Acclimation Effects and the Chief Justice: The Influence of Tenure and Role on the Decisional Behavior of the Court's Leader, 1888-2007
Abbreviated Journal Title
Am. Polit. Res.
U.S Supreme Court; judicial behavior; chief justice; acclimation effect; court appointees; associate justices; STATES-SUPREME-COURT; MAJORITY OPINION ASSIGNMENT; FRACTIONAL-INTEGRATION METHODS; PERSONAL ATTRIBUTE MODELS; CONSENSUAL; NORMS; REHNQUIST COURT; LONG MEMORY; TIME-SERIES; POLITICAL-SCIENCE; STRATEGIC CHOICE; Political Science
Under the acclimation effect view, recent appointees to the Court modify their behavior in systematic ways early in their tenure as opposed to their later decisional tendencies. Similarly, many studies have examined the chief justice's unique behavior. his study blends these two rich strands and explores whether chief justices demonstrate an acclimation effect, such that their behavior changes systematically through time. Using more than a century of Court data, this study examines whether new chief justices' concurrence and dissent rates decline and whether they write fewer individual opinions gradually. I find that the chief justice's position serves to create an incentive structure that is uniquely associated with declining rates of specially concurring and dissenting votes in certain cases. Also, new chief justices pen fewer special concurrences and dissents in some policy areas. My results hence imply that the chief justice experiences unique acclimation effects in learning to marshal the Court.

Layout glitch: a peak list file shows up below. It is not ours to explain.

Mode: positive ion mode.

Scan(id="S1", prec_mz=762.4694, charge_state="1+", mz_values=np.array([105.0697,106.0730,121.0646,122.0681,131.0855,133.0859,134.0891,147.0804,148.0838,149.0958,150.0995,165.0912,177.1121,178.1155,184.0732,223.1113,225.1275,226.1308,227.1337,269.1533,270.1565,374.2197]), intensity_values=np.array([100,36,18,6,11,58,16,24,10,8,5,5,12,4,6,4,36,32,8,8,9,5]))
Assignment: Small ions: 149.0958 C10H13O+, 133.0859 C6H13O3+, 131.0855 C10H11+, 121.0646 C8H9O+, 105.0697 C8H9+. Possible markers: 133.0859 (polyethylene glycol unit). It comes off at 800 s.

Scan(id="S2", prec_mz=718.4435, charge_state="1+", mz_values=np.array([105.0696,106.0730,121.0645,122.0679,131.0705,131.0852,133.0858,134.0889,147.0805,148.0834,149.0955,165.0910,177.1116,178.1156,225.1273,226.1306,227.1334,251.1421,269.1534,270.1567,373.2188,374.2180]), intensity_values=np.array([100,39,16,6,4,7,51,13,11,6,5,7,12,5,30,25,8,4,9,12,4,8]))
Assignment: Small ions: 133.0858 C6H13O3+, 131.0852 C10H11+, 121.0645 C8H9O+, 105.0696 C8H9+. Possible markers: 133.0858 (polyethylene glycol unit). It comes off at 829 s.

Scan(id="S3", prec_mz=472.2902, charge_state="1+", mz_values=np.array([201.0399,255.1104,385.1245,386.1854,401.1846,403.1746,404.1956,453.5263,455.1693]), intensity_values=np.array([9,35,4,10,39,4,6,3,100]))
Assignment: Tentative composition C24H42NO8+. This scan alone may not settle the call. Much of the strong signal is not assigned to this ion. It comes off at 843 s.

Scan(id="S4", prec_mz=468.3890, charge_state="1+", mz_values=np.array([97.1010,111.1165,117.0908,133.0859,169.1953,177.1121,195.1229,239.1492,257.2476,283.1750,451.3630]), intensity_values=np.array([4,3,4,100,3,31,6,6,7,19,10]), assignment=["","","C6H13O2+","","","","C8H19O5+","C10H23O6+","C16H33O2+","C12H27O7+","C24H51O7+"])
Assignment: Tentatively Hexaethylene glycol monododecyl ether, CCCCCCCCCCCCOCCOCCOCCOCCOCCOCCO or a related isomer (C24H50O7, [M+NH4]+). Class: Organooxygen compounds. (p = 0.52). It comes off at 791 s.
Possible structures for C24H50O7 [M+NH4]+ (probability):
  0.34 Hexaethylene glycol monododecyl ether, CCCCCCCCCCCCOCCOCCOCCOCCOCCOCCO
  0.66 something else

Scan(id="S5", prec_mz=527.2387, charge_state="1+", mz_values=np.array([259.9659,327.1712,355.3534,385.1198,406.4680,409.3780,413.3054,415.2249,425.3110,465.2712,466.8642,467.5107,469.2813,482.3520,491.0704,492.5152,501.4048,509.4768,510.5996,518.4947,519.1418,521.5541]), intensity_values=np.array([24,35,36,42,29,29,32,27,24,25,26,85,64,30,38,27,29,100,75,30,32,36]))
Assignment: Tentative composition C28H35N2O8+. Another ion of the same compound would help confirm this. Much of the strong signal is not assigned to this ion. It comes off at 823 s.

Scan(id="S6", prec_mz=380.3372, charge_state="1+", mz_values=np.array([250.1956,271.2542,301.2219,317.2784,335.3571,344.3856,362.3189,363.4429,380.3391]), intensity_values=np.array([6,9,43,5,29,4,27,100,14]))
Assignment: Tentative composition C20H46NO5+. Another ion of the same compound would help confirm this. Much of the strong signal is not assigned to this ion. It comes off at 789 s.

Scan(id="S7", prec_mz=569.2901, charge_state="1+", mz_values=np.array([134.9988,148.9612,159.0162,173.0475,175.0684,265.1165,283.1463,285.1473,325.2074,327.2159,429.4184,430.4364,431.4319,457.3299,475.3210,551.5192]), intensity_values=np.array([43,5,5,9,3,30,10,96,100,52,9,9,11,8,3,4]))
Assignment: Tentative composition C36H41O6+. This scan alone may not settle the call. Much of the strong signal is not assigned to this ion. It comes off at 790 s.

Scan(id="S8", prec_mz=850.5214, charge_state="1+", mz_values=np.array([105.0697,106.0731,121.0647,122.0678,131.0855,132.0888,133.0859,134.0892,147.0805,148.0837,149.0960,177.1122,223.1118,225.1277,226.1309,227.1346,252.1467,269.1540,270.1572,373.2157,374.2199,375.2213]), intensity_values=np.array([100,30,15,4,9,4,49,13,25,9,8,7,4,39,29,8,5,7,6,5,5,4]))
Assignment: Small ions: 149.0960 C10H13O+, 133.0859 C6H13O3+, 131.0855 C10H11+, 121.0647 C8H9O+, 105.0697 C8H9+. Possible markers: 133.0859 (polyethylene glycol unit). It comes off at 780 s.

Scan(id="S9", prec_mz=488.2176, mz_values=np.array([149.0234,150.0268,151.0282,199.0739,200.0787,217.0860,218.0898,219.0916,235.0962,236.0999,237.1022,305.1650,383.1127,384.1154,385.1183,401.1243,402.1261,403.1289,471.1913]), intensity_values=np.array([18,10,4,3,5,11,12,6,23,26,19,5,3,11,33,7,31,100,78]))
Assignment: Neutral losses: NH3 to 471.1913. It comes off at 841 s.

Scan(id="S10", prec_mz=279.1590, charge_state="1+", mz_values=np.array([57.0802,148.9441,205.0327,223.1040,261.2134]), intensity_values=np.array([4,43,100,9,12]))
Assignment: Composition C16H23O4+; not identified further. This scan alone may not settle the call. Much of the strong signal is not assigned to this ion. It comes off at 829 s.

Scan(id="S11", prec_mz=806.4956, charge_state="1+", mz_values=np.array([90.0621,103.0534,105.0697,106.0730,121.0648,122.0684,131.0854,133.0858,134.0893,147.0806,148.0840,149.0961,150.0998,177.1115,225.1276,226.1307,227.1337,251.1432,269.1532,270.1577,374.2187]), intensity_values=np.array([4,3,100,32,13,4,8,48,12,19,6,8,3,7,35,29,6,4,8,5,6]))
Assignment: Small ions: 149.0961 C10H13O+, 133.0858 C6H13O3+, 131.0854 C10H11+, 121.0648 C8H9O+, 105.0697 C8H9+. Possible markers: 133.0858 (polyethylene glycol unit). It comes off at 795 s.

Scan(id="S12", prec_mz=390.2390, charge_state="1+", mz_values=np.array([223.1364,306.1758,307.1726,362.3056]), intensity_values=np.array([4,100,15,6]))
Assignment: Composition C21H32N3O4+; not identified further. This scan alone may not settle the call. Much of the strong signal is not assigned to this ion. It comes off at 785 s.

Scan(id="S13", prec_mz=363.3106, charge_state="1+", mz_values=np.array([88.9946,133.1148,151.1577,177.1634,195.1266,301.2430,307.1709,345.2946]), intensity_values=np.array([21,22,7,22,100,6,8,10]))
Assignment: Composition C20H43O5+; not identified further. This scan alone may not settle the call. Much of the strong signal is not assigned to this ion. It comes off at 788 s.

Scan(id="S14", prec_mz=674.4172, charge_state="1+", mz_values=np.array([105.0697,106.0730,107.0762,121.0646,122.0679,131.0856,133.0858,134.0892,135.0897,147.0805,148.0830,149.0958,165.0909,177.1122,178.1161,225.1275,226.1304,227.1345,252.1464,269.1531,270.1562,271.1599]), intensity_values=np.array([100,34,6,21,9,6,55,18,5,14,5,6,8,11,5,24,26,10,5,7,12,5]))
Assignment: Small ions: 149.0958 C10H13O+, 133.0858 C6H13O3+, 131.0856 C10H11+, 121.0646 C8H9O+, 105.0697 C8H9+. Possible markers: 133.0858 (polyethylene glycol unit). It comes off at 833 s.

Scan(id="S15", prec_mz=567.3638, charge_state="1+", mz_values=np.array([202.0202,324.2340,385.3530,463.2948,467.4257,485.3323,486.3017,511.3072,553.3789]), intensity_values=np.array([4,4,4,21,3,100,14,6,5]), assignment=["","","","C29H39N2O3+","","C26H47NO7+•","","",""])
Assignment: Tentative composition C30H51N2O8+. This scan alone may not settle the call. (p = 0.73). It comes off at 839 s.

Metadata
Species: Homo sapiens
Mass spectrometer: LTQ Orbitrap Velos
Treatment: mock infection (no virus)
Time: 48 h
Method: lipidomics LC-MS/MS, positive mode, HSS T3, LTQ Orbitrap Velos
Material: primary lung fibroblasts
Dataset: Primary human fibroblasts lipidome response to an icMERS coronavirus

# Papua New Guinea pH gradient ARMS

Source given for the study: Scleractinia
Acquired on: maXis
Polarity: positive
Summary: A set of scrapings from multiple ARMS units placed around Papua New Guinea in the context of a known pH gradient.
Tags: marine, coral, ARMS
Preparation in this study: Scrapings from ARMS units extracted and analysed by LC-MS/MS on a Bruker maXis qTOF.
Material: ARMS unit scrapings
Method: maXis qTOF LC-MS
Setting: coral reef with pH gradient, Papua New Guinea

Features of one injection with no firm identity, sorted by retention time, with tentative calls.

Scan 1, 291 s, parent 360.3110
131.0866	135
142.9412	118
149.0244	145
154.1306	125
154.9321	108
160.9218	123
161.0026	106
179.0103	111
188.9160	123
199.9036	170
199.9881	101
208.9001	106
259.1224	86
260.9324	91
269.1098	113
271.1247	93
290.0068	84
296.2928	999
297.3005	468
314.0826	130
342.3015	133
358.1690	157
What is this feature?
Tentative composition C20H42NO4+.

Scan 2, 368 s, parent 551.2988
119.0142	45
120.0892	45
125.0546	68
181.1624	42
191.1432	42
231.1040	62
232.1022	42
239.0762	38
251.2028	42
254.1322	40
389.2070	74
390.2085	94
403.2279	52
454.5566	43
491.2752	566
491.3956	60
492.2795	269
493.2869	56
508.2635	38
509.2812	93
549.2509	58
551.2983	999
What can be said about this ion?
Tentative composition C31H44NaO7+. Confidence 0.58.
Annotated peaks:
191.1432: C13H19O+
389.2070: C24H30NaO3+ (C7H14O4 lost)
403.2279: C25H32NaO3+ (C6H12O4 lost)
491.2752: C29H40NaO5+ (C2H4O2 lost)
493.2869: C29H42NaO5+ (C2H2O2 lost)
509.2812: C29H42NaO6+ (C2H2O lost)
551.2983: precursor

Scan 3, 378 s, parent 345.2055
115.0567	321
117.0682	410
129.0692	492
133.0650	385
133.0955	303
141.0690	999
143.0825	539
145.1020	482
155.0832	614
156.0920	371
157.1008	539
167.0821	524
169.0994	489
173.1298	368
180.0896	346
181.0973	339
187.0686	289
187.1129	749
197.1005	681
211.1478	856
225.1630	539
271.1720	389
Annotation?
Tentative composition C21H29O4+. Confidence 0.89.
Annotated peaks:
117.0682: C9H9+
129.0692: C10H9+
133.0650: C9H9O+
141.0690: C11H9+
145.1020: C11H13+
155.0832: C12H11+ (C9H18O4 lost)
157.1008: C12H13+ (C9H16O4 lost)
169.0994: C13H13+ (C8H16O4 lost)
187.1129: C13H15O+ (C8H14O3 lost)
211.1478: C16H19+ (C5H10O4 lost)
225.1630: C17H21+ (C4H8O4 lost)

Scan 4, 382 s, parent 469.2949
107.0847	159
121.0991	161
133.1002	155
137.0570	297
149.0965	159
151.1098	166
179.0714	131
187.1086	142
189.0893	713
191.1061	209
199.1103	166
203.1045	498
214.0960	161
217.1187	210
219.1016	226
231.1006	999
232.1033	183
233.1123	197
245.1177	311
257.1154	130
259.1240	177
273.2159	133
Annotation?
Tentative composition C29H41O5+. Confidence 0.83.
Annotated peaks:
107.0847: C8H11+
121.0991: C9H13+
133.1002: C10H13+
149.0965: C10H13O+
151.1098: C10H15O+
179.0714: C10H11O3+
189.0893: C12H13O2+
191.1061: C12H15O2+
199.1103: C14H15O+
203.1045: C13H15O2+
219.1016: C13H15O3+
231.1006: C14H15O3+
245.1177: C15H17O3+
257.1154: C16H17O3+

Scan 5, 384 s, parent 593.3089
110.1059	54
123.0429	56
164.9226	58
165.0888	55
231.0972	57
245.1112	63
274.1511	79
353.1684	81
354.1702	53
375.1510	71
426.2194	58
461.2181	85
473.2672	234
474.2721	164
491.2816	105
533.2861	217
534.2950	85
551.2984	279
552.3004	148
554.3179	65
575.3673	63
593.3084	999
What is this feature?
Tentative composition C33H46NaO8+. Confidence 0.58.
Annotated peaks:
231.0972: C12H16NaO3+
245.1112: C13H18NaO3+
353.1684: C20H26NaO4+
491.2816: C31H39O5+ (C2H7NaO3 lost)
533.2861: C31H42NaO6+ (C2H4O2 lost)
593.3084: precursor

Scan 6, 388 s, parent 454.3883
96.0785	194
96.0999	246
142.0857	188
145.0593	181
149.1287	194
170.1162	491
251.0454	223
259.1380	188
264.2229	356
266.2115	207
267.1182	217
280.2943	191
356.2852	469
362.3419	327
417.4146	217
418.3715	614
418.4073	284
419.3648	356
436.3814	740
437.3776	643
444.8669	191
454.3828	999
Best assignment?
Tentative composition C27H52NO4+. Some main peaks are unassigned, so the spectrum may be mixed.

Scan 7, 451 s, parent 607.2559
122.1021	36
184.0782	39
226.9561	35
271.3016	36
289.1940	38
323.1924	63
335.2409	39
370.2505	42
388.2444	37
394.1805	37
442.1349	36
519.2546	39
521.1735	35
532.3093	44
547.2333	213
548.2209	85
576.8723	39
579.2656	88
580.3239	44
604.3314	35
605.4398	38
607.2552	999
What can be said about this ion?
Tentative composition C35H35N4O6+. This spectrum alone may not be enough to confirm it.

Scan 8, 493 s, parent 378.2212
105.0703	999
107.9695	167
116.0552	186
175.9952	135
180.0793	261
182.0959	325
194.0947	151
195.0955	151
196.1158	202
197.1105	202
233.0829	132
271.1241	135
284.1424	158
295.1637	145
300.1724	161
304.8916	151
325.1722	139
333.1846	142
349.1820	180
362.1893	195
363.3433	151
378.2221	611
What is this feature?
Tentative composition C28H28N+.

American Politics Research
"Acclimation Effects and the Chief Justice: The Influence of Tenure and Role on the Decisional Behavior of the Court's Leader, 1888-2007" (2011). Faculty Bibliography 2010s. 1522.